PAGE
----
22|23Originally the Sheffield Back-Projection reconstruction algorithm, describedby Barber and Brown  and drawing on principles similar to those usedfor computed tomography was developed to compile the recorded voltageprofiles into cross-sectional images.The reconstruction algorithm superposes the 16 voltage profiles on eachother (Fig. 14). Reconstruction artifacts are eliminated by applying selectiveboundary filtering. The resulting image (Fig. 15) displays the region ofincreased impedance (E) at the correct location.As with CT scans the projection of the displayed EIT images is from caudalto cranial. This means that the left side of the image displays the right sideof the patient. The upper part of the image displays the ventral aspect of thepatient.
24|25 16 1 15 2 14 3 13 4 12 5 E 11 6 10 7D-3418-2011 9 8 Fig. 15: Resulting image after selective boundary filtering However, as described by Yorkey et al. , the Sheffield Back-Projection reconstruction algorithm carries some inherent limitations, such as a geometry fixed to round shaped subjects, no means to suppress corrupt data and no flexibility regarding the sequence of current injections and voltage measurements. It had since been demonstrated that iterative approximation methods, such as the Newton-Raphson algorithms deliver better results. For these reasons, PulmoVista 500 uses a Finite Element Method (FEM) based linearised Newton-Raphson reconstruction algorithm to convert the 208 voltages of a frame into an ellipsoid EIT image.
ELECTRICAL IMPEDANCE TOMOGRAPHY | 4. THE PRINCIPLES OF EIT AS APPLIED BY PULMOVISTA 500D-3419-2011 Fig. 16: 2D mesh with 340 finite elements for 16 surface electrodes This method divides the area within the electrode plane into 340 triangular elements, where each element is assigned homogeneous and isotropic bioelectrical properties. This method allows the calculation of the resulting surface voltages at the boundary nodes of the model, for any arbitrary distribution of impedance values within this mesh, which is the numerical solution of the so-called "forward problem".
26|27D-3421-2011 Fig. 17: FEM based reconstruction of regional bioimpedance distribution based on 208 measured surface voltages For reconstruction of EIT images however, the approach is reversed: after the voltages at the body surface have been measured, their relative changes are fed into the Newton-Raphson reconstruction algorithm by multiplying them with a sensitivity matrix. This matrix has been optimized over the last several years by taking into account real EIT data from several hundred patients. This algorithm attempts to assign a relative impedance change to each individual finite element to achieve a best match for the numerical solution of this so-called "inverse problem" of the FEM to the actual voltage profile.
ELECTRICAL IMPEDANCE TOMOGRAPHY | 4. THE PRINCIPLES OF EIT AS APPLIED BY PULMOVISTA 500D-3423-2011 Fig. 18: Co-registration and damping of boundary artifacts Following image reconstruction, the triangular structure is converted into a rectangular pattern (“co-registration”) for further image processing. Also, damping of boundary artifacts is applied.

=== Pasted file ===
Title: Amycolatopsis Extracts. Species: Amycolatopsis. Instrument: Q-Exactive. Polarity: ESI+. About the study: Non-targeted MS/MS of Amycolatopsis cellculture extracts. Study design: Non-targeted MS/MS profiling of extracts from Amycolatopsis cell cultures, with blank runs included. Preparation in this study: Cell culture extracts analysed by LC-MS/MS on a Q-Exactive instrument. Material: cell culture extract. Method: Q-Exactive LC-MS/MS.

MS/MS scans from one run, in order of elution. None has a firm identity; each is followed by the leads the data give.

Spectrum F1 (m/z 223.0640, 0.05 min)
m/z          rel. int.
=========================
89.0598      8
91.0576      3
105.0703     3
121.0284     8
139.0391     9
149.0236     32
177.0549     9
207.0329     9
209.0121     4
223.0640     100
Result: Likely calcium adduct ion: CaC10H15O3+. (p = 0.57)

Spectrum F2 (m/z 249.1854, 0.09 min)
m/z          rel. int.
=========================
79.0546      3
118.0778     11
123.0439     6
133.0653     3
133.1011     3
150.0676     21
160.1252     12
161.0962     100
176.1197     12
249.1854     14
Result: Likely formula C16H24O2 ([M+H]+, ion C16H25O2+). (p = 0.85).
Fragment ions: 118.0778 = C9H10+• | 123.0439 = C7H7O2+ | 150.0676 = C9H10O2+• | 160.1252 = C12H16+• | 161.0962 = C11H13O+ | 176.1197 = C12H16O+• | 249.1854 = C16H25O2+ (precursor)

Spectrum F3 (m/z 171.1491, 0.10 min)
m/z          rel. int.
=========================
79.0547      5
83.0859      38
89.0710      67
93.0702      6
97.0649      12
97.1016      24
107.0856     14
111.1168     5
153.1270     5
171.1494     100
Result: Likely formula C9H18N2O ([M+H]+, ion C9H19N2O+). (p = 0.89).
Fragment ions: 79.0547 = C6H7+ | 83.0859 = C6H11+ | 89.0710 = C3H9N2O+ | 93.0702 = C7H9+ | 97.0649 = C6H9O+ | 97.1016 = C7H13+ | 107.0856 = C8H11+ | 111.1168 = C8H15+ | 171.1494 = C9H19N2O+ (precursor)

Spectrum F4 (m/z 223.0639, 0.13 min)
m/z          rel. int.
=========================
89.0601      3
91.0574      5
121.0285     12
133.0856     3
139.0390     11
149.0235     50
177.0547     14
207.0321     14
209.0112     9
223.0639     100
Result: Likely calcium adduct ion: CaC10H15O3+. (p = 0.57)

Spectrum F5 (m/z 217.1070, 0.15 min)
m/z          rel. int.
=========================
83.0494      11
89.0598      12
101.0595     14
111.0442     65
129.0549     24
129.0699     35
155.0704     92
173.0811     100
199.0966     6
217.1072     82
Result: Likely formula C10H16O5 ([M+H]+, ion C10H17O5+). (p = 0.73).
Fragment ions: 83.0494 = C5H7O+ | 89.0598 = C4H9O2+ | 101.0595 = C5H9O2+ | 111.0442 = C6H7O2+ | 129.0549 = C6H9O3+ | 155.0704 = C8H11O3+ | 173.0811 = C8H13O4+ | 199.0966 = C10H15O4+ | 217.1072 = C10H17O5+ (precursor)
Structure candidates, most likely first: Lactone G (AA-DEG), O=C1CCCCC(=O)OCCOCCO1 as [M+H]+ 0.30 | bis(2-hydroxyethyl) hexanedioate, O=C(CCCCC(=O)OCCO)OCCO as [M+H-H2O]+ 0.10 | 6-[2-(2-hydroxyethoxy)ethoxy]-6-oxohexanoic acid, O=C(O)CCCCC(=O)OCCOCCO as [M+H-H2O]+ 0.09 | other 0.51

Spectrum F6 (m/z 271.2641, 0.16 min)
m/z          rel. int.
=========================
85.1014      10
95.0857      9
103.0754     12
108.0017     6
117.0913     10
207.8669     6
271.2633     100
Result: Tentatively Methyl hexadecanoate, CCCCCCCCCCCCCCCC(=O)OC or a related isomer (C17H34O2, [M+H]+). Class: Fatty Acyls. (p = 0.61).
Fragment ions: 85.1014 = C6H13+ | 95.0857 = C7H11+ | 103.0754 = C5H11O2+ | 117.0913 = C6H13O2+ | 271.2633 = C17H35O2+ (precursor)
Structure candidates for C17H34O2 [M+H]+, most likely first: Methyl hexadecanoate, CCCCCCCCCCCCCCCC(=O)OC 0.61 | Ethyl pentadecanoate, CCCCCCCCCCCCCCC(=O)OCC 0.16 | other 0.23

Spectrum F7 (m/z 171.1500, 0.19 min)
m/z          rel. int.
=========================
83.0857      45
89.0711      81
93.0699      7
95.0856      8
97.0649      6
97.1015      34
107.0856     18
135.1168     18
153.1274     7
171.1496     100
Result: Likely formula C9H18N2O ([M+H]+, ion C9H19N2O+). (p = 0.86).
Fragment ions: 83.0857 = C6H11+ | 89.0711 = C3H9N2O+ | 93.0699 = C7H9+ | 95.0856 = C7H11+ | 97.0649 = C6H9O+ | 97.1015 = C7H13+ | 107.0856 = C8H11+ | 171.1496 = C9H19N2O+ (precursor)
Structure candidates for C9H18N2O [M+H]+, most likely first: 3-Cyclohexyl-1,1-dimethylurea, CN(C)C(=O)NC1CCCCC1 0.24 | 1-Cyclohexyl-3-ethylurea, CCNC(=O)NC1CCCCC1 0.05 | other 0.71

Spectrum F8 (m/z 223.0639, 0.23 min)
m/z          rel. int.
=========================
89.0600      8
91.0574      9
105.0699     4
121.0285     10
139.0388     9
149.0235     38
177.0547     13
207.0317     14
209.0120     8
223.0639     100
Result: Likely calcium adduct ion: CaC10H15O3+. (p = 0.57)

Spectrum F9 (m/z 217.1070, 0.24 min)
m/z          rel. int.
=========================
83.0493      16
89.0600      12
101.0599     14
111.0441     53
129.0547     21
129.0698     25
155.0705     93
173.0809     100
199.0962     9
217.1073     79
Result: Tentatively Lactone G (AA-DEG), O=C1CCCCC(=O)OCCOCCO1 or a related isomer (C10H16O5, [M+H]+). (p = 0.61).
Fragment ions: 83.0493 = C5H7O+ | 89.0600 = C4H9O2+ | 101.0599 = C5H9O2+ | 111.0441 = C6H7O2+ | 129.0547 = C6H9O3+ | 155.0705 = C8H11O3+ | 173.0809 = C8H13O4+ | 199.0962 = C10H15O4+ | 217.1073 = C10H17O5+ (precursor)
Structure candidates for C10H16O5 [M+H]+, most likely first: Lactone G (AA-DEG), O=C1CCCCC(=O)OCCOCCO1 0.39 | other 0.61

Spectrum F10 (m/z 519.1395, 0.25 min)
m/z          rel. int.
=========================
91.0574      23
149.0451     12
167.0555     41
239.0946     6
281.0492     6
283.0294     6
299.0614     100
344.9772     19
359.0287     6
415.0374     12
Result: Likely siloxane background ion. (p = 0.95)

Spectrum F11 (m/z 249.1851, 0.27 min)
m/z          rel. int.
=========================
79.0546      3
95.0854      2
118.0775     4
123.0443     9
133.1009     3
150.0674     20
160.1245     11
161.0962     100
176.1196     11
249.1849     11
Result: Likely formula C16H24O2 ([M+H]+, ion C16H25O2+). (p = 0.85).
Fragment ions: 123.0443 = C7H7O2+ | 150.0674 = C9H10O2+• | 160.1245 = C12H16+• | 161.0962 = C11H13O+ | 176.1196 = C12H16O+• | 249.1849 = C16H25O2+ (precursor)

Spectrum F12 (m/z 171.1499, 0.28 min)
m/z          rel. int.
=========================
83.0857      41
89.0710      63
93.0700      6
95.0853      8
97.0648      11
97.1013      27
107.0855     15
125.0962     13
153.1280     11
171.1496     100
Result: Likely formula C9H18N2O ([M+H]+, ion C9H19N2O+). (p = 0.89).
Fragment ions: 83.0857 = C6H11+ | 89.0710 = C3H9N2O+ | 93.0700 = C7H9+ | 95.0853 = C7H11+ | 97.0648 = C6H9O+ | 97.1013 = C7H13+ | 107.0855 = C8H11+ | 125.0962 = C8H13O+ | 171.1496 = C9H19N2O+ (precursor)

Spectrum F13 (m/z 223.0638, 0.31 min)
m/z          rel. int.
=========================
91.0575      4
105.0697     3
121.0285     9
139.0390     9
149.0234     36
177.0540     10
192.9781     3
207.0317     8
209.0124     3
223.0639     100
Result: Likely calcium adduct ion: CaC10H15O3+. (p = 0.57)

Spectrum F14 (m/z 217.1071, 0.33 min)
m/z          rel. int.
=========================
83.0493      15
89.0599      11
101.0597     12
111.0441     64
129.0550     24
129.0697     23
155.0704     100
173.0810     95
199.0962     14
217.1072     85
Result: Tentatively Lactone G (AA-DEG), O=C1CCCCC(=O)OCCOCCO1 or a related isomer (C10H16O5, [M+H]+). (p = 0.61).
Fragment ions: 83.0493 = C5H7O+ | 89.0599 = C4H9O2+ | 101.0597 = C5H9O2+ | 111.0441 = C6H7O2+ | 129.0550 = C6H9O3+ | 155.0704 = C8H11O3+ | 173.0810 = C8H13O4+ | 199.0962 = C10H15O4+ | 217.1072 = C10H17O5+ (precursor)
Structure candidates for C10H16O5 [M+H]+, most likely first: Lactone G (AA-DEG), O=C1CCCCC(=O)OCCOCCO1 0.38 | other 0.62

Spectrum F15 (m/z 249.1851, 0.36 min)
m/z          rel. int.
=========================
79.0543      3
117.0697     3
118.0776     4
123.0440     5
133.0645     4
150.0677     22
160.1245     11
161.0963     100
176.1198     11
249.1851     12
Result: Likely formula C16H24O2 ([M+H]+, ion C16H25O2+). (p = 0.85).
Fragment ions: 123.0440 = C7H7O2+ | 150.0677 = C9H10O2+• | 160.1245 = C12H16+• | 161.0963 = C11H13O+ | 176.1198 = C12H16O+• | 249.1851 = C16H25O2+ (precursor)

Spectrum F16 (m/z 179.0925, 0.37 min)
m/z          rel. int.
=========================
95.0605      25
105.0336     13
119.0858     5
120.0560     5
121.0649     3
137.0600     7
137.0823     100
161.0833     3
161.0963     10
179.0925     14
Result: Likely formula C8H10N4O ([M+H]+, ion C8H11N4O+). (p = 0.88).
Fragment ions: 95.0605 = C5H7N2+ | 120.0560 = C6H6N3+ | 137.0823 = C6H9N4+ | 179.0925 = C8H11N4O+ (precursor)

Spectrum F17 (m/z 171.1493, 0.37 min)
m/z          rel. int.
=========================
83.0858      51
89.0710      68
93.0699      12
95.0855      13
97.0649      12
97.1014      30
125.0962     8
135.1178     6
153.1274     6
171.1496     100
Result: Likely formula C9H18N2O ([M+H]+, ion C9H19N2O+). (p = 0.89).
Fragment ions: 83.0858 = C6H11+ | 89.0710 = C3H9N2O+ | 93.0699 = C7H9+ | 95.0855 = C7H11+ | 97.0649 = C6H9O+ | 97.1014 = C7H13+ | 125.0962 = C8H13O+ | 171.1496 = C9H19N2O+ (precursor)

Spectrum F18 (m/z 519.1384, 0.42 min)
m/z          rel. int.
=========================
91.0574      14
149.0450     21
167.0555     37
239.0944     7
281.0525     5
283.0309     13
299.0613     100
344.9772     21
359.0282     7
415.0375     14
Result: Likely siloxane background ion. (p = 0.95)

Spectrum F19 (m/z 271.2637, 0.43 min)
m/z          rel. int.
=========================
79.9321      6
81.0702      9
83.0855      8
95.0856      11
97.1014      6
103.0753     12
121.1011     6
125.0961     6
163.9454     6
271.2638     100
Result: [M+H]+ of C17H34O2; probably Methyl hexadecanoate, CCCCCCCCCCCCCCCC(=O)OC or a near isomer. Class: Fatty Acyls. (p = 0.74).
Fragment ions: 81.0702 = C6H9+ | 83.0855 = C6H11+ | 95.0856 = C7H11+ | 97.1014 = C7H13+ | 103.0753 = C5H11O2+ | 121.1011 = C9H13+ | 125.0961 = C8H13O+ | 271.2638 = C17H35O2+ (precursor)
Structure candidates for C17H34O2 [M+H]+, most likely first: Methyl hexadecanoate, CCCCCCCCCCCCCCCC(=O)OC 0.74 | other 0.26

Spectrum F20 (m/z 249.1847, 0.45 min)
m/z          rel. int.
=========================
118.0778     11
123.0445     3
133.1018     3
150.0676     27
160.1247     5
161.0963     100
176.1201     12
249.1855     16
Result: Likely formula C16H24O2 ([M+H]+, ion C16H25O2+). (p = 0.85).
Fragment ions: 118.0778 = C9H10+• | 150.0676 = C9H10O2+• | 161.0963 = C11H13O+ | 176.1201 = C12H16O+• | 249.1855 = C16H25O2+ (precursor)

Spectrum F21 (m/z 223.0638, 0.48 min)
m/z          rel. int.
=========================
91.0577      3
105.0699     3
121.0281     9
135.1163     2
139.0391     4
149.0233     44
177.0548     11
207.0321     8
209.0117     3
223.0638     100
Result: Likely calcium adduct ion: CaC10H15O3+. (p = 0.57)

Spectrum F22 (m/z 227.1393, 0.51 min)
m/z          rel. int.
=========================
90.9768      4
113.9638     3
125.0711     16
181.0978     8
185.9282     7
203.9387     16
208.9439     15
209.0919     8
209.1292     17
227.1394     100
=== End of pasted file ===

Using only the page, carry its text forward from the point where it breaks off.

28|29D-3424-2011 Fig. 19: Smoothing by applying Gaussian filtering In the next step, a Gaussian filter is used to smooth the image. Gaussian filtering is widely used in graphics software, typically to reduce image noise and details. The visual effect of this technique is that of a smooth blur, which resembles viewing the image through a translucent screen. Gaussian smoothing is also widely used as a pre-processing stage in computer vision algorithms in order to enhance image structures at different scales.
ELECTRICAL IMPEDANCE TOMOGRAPHY | 4. THE PRINCIPLES OF EIT AS APPLIED BY PULMOVISTA 500D-3425-2011 Fig. 20: Bilinear filtering Each EIT image consists of a matrix of 32 x 32 pixels. In order to create larger images for better graphical representation and interpretability bilinear interpolation allows to increase the virtual resolution of the EIT images to a matrix of any size, as EIT images in a larger format enable better separation of the displayed structures by the viewer. However, the underlying resolution of the images remains unchanged.
30|31 2.400 2.200 Tidal Variation [A.U.] 2.000 1.800 1.600 y = 2,3924x + 306,3 1.400 R2 = 0,9864 1.200D-3426-2011 450 500 550 600 650 700 750 800 Tidal Volume [ml] Fig. 21: Correlation of tidal volumes and tidal variations, i.e. ventilation related impedance changes, in a patient with aortic valve replacement after a PEEP reduction from 17 down to 10 cm H2O BIOELECTRICAL PROPERTIES OF LUNG TISSUE As discussed in detail in the Appendix II, it is well known that the impedance of lung tissue varies with the air content. Thus ventilation and changes of end-expiratory lung volume that occur within the electrode plane result in changes of the voltages measured at the body surface. In humans, an inspiration maneuver from residual volume to total lung capacity amplifies regional bioimpedance by around 300 % [18, 19]. Cardiac activity and perfusion cause a change in thoracic bioimpedance, from diastole to systole, in the range of 3 % . Extravascular lung water, body movement and the skin-electrode resistance may also have various effects on thoracic bioimpedance.